Do you want a killer on the streets?
Early February in the Northern San Joaquin Valley can drive you crazy if you let it.
Ready for the ultimate fish fry?
It's only fitting to start your diatribe about how racist the school system is by making a racist statement of your own.
Connect the dots.
Perhaps you don't like the new medians on Louise Avenue.
I ran for the school board back in the 1990s. My claim to fame was an endorsement from the Stockton Record (the Bulletin does not endorse for local races) and I thought I stood a decent chance. I am not wrong often, but boy did I misjudge that one.
Folks who make their living tossing theories abound about human behavior generally define Millennials as those born between the 1980s and 2000s. Some define Millennials by those who were in their formative years or reached adulthood at the dawn of the 21st century.
Get your dance shoes ready, because the Manteca Youth Advisory Commission is hosting the first middle-school dance of 2015 on Friday, Jan. 30, from 6 to 9 p.m. at Golden West Community Gym! All sixth through eighth graders are invited to dance and have fun with their friends. Bring your school I.D. (or other proof of school attendance), $5 for admission and don't forget about the school dress code! For more info click here:
Rain and snow when it does fall can sometimes inflict painful misery on parts of Manteca and Lathrop.
The chickens have come home to roost.
Out of sight and out of mind.
Herb Caen liked to write about how the fog snuck into San Francisco on cat's feet.
St. Anthony's School is holding its 6th annual Crab Feed on Saturday, Jan. 24, from 6 to 11 p.m. in the school gymnasium located at 323 N. Fremont Ave., with dinner beginning at 7. Wine & cheese tasting is from 6 to 7 followed by marinated crab, pasta, salad, bread, music and dancing. You may purchase tickets in the school office for $50 per person. This is an adult-only event and you must be at least 21 years of age. For more information, please call the school at 209.823.4513.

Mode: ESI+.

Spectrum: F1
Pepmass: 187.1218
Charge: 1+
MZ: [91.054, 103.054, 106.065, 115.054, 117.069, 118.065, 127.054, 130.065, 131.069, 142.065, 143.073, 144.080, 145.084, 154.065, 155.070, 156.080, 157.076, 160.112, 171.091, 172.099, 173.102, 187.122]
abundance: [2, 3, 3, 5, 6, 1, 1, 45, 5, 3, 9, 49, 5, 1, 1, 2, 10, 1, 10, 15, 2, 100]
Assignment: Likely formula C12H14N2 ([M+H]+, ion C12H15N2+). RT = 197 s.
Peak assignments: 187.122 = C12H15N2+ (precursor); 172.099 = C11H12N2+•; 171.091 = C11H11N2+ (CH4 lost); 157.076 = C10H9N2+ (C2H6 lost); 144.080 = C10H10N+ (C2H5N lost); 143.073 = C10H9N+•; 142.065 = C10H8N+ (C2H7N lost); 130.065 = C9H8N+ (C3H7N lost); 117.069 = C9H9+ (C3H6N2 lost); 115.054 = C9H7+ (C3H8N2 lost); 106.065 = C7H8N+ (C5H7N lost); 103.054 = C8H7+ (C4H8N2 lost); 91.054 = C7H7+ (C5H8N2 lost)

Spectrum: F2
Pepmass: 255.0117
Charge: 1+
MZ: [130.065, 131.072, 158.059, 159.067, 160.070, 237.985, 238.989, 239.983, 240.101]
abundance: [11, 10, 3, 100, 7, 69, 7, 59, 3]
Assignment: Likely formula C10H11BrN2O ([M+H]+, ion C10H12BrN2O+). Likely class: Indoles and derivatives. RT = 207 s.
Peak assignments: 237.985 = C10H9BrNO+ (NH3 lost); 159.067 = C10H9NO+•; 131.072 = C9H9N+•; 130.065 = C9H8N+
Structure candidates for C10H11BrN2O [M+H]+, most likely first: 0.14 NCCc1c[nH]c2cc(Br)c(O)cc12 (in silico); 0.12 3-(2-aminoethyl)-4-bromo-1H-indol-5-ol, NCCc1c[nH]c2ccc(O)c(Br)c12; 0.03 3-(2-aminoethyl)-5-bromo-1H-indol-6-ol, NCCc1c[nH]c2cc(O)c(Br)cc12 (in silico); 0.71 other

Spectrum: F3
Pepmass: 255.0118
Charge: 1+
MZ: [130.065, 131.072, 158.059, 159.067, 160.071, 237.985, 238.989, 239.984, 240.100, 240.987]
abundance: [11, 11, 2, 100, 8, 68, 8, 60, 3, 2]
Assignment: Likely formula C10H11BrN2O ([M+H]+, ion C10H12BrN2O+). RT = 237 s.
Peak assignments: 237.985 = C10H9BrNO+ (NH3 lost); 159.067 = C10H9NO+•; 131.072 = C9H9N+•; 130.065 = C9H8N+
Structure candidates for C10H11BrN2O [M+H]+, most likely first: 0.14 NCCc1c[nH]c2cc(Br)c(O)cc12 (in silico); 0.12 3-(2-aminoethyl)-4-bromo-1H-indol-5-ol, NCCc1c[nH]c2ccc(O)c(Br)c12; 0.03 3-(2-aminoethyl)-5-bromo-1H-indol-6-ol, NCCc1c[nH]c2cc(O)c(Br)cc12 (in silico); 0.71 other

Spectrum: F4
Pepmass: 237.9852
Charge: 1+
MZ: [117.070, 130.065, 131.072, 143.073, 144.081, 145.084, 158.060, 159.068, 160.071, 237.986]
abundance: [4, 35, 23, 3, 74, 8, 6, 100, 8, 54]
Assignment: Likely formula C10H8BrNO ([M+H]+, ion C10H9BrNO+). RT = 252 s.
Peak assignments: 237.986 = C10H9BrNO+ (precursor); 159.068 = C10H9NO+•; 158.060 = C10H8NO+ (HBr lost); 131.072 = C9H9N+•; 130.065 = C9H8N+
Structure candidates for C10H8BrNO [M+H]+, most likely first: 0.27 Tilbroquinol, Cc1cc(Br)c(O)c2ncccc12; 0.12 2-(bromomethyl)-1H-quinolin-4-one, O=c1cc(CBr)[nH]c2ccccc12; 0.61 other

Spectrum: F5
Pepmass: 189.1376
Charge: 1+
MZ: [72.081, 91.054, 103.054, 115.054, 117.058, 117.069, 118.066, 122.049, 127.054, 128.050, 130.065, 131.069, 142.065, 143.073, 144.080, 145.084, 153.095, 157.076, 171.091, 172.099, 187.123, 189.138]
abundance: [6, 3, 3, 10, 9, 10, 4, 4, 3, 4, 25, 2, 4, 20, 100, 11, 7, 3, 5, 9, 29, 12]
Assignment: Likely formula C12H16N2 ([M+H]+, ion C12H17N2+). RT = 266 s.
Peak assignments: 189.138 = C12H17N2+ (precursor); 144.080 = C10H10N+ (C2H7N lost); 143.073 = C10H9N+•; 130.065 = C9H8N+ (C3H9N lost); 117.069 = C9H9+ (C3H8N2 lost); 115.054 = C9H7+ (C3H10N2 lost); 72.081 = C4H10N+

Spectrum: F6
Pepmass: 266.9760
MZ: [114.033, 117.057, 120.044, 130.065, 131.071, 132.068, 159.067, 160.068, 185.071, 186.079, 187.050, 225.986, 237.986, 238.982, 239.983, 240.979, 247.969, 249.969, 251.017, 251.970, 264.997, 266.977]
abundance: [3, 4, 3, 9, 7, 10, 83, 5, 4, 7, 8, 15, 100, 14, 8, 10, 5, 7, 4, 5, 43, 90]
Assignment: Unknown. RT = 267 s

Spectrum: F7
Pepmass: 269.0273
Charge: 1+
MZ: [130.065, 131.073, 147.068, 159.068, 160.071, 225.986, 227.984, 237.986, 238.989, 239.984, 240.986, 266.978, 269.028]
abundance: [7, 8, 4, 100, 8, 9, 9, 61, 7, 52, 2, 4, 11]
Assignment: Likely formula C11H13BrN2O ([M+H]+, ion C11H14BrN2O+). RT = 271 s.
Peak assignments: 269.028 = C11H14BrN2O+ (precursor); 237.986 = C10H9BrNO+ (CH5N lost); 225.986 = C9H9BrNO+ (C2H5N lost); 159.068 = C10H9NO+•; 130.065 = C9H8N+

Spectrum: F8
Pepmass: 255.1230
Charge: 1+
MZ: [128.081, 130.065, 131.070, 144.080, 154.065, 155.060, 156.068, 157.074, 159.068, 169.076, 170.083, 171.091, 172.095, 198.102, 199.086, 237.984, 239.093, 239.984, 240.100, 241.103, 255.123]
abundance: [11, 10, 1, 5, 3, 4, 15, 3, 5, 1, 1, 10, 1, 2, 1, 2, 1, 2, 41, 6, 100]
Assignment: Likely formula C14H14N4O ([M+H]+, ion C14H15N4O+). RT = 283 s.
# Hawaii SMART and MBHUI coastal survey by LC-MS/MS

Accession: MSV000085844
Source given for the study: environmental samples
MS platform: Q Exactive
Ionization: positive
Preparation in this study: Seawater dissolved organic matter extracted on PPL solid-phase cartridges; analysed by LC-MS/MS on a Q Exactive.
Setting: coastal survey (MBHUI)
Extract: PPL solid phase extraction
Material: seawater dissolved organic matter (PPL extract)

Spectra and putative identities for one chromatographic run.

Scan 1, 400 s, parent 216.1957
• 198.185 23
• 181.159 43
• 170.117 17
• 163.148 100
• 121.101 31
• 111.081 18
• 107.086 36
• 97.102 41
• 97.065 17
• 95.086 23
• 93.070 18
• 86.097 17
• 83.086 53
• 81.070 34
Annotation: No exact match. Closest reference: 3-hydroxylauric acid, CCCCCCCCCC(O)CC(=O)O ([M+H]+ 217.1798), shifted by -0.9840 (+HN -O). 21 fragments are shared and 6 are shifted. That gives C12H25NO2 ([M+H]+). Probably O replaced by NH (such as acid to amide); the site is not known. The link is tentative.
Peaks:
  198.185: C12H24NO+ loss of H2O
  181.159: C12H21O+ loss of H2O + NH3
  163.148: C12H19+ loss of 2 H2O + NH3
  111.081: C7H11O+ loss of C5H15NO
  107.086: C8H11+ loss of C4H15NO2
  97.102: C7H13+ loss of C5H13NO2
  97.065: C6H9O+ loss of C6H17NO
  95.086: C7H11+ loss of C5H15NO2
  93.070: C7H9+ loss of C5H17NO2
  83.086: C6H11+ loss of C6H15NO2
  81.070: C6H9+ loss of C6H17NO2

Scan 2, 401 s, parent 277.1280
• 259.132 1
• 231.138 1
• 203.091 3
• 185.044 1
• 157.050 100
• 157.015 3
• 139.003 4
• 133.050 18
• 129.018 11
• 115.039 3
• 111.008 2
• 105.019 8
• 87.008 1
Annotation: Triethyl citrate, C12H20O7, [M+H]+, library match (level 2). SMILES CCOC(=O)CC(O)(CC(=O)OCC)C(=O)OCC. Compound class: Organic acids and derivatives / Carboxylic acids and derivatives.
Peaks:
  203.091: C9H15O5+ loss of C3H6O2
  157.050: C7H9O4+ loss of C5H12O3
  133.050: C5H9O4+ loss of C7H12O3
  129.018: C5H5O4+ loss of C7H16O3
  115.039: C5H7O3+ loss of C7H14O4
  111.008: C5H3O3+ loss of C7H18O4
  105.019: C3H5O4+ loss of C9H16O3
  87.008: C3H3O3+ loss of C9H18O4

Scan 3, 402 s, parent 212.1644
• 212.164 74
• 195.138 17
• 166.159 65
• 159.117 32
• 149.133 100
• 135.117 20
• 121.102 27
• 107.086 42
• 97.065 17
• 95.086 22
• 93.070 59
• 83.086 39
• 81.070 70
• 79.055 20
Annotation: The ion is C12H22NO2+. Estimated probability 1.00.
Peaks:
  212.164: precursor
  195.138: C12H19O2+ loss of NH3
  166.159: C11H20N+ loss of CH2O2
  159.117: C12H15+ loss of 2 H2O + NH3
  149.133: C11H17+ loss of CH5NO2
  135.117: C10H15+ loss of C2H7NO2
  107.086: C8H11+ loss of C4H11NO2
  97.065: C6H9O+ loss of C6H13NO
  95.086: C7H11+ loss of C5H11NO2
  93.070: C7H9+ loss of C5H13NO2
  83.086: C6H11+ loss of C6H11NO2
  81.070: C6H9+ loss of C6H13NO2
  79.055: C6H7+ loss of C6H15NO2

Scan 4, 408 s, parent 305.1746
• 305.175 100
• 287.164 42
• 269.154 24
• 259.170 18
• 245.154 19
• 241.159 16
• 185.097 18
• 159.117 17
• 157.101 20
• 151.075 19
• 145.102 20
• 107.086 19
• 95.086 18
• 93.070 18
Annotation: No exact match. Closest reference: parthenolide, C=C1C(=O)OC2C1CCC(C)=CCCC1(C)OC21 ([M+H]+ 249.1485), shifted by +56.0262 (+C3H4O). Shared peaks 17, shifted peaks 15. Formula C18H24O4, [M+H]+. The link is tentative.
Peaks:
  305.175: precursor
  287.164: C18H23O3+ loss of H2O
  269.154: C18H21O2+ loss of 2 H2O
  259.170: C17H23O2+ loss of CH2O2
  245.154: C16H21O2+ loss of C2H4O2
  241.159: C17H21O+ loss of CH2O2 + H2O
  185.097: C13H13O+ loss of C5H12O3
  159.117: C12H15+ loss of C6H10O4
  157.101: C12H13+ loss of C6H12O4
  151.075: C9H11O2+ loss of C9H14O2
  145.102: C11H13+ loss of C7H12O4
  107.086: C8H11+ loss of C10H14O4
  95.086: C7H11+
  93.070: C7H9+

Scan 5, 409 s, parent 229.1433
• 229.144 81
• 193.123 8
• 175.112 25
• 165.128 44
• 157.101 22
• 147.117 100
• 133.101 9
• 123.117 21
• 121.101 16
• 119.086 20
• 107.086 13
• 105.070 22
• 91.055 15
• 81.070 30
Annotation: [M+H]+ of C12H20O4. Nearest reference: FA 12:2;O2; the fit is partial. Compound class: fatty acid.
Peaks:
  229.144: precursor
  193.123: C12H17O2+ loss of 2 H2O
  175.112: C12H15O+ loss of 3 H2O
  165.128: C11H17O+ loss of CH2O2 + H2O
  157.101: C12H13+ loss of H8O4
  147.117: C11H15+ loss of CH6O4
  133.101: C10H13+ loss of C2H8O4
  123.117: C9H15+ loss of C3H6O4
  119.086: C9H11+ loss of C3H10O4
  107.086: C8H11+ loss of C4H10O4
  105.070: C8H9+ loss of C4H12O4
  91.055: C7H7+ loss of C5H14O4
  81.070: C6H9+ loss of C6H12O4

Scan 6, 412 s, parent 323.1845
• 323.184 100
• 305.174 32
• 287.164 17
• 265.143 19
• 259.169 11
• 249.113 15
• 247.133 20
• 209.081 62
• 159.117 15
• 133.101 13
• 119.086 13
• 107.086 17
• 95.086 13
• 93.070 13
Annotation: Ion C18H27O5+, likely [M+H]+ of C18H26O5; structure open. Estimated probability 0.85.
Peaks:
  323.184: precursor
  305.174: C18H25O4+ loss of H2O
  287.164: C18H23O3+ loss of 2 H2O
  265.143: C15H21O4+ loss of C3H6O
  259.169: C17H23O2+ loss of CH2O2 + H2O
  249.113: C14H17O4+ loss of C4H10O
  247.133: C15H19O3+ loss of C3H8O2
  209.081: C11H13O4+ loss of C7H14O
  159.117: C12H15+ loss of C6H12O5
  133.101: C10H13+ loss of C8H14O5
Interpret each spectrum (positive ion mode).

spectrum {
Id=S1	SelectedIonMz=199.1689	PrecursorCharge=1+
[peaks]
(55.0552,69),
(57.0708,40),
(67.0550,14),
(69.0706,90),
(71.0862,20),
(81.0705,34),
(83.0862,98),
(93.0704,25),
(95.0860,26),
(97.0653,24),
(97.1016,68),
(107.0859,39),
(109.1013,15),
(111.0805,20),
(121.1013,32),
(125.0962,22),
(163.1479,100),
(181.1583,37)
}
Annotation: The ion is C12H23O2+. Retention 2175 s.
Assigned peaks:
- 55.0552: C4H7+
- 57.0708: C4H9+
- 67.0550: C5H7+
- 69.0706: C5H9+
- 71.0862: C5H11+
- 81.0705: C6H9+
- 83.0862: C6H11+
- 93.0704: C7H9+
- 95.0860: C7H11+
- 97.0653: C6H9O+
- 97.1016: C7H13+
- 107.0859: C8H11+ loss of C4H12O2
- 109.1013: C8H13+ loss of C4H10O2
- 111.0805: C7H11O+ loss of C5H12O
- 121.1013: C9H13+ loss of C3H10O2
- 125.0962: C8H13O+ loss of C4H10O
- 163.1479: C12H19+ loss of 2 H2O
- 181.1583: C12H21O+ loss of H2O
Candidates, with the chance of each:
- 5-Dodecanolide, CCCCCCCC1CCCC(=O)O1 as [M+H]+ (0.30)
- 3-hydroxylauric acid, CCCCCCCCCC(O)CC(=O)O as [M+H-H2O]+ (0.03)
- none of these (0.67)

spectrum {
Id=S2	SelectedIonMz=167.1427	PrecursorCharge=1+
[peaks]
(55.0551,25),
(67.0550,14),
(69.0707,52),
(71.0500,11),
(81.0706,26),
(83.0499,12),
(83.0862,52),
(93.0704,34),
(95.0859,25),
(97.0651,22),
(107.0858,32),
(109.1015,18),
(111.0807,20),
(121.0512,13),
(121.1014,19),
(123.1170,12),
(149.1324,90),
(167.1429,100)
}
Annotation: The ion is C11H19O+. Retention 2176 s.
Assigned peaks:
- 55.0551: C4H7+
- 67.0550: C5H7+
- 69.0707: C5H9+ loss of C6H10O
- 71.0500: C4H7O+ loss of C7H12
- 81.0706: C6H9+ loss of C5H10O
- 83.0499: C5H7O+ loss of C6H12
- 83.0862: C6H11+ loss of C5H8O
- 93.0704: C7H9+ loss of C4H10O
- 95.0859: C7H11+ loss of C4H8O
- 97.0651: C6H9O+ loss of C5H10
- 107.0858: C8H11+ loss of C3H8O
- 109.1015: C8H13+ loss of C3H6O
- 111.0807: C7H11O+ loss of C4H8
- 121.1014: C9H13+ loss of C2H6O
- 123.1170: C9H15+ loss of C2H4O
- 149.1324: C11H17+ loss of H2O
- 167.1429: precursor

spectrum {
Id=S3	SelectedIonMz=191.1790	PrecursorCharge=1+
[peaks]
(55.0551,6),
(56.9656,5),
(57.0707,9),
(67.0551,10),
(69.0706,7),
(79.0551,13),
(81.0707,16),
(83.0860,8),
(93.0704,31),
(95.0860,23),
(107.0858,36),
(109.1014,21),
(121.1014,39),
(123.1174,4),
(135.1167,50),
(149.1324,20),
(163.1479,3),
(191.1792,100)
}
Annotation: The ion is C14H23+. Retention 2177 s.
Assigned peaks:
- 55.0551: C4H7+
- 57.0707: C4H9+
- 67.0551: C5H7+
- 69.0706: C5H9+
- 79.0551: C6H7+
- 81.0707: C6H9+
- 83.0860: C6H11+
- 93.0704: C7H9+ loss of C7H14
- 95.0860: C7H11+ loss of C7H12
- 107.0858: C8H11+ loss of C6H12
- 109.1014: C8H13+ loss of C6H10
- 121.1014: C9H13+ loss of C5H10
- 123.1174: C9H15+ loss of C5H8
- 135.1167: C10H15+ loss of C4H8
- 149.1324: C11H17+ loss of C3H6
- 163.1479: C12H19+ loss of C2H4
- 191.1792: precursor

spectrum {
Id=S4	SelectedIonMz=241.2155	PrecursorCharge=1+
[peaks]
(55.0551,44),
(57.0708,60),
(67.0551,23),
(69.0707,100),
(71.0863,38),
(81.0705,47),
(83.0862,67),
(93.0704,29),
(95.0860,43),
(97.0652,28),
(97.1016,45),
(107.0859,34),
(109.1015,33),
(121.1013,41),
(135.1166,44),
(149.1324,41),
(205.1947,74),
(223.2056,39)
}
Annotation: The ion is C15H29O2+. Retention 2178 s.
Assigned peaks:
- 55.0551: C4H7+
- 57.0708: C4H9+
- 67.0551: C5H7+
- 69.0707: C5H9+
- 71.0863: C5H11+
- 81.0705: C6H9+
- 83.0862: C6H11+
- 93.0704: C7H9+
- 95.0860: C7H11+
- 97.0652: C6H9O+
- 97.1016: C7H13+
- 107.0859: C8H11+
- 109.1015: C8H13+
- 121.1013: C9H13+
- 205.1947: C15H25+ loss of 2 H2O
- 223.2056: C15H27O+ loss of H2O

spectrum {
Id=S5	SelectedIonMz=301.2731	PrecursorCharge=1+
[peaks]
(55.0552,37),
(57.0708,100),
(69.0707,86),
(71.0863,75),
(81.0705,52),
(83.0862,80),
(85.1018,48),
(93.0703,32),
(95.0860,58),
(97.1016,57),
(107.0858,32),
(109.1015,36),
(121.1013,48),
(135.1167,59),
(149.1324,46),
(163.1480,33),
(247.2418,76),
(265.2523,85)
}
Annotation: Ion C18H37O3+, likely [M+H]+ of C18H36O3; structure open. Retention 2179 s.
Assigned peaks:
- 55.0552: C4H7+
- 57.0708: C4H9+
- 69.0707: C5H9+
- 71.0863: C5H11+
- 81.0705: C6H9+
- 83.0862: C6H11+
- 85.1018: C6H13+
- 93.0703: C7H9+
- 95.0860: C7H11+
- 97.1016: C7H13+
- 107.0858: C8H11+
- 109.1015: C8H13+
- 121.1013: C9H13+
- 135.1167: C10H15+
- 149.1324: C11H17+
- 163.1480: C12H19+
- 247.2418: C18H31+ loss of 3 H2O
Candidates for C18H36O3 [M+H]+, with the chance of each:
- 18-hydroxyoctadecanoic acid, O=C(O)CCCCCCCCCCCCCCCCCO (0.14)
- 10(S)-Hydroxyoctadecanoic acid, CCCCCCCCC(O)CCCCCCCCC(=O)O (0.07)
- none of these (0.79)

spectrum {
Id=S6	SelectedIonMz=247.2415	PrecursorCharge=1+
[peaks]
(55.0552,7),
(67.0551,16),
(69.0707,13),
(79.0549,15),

The English Coonhound settles in the Central Valley sun, sprawling out across a lane in the Best Western parking lot.
So how goes Manteca's war on the homeless?
There is a fine line between being cautious and paranoia.
The Manteca High School Band Boosters is hosting an All-You-Can-Eat-Spaghetti Dinner at the Manteca Transit Center (220 Moffat Blvd.) on Saturday, April 18, from 6 to 8:30 p.m. There will be a no-host bar, spaghetti, salad, rolls, and silent dessert auction. Tickets are $15 in advance and $18 at the door. Please call 209.610.4025 for tickets or more information about the event.
It's nice to know I'm not the only one that doesn't trust the Internal Revenue Service or the Franchise Tax Board.
The steel framework of the 3,600-square-foot building going up on Moffat Boulevard is more than just the future home of the Manteca Veterans Center.
Salinity levels at Vernalis south of Manteca would not be so high if the Hypocrites-by-the Bay in the Green Environmental Perfection movement did their fair share to protect fish.
PG&E is paying $300 million too much for the 2,425 violations of federal and state safety rules in connection with an investigation following the 2010 gas pipeline explosion in San Bruno that killed eight people and destroyed more than three dozen homes.
Amanda Buhay could have died in mid-December in a Manteca High classroom.
I miss the good old days.
I love books. I taught myself to read at the age of 5 and haven't put a book down ever since. As a child I won several "Queen of Children's Readers" contests held at the local library, where they kept track of every book I borrowed, and several years in a row I came close to the number 300.
It's time to gamble – for a great cause. Agape Villages presents a Poker Tournament at the Manteca Senior Center (295 Cherry Lane) on Friday, April 10, from 7 to 11 p.m. to support foster children. The entry fee is $40 per player. For more information, please call Nina at 209.992.8346 or email email@example.com.
As strange as it might sound, Manteca is ahead of the curve when it comes to stepping up its game to conserve water.
Once upon a time in a quaint little place called California a young person between 16 and 17 years of age could get an entry level job with ease.
I have gone without lawns for six years.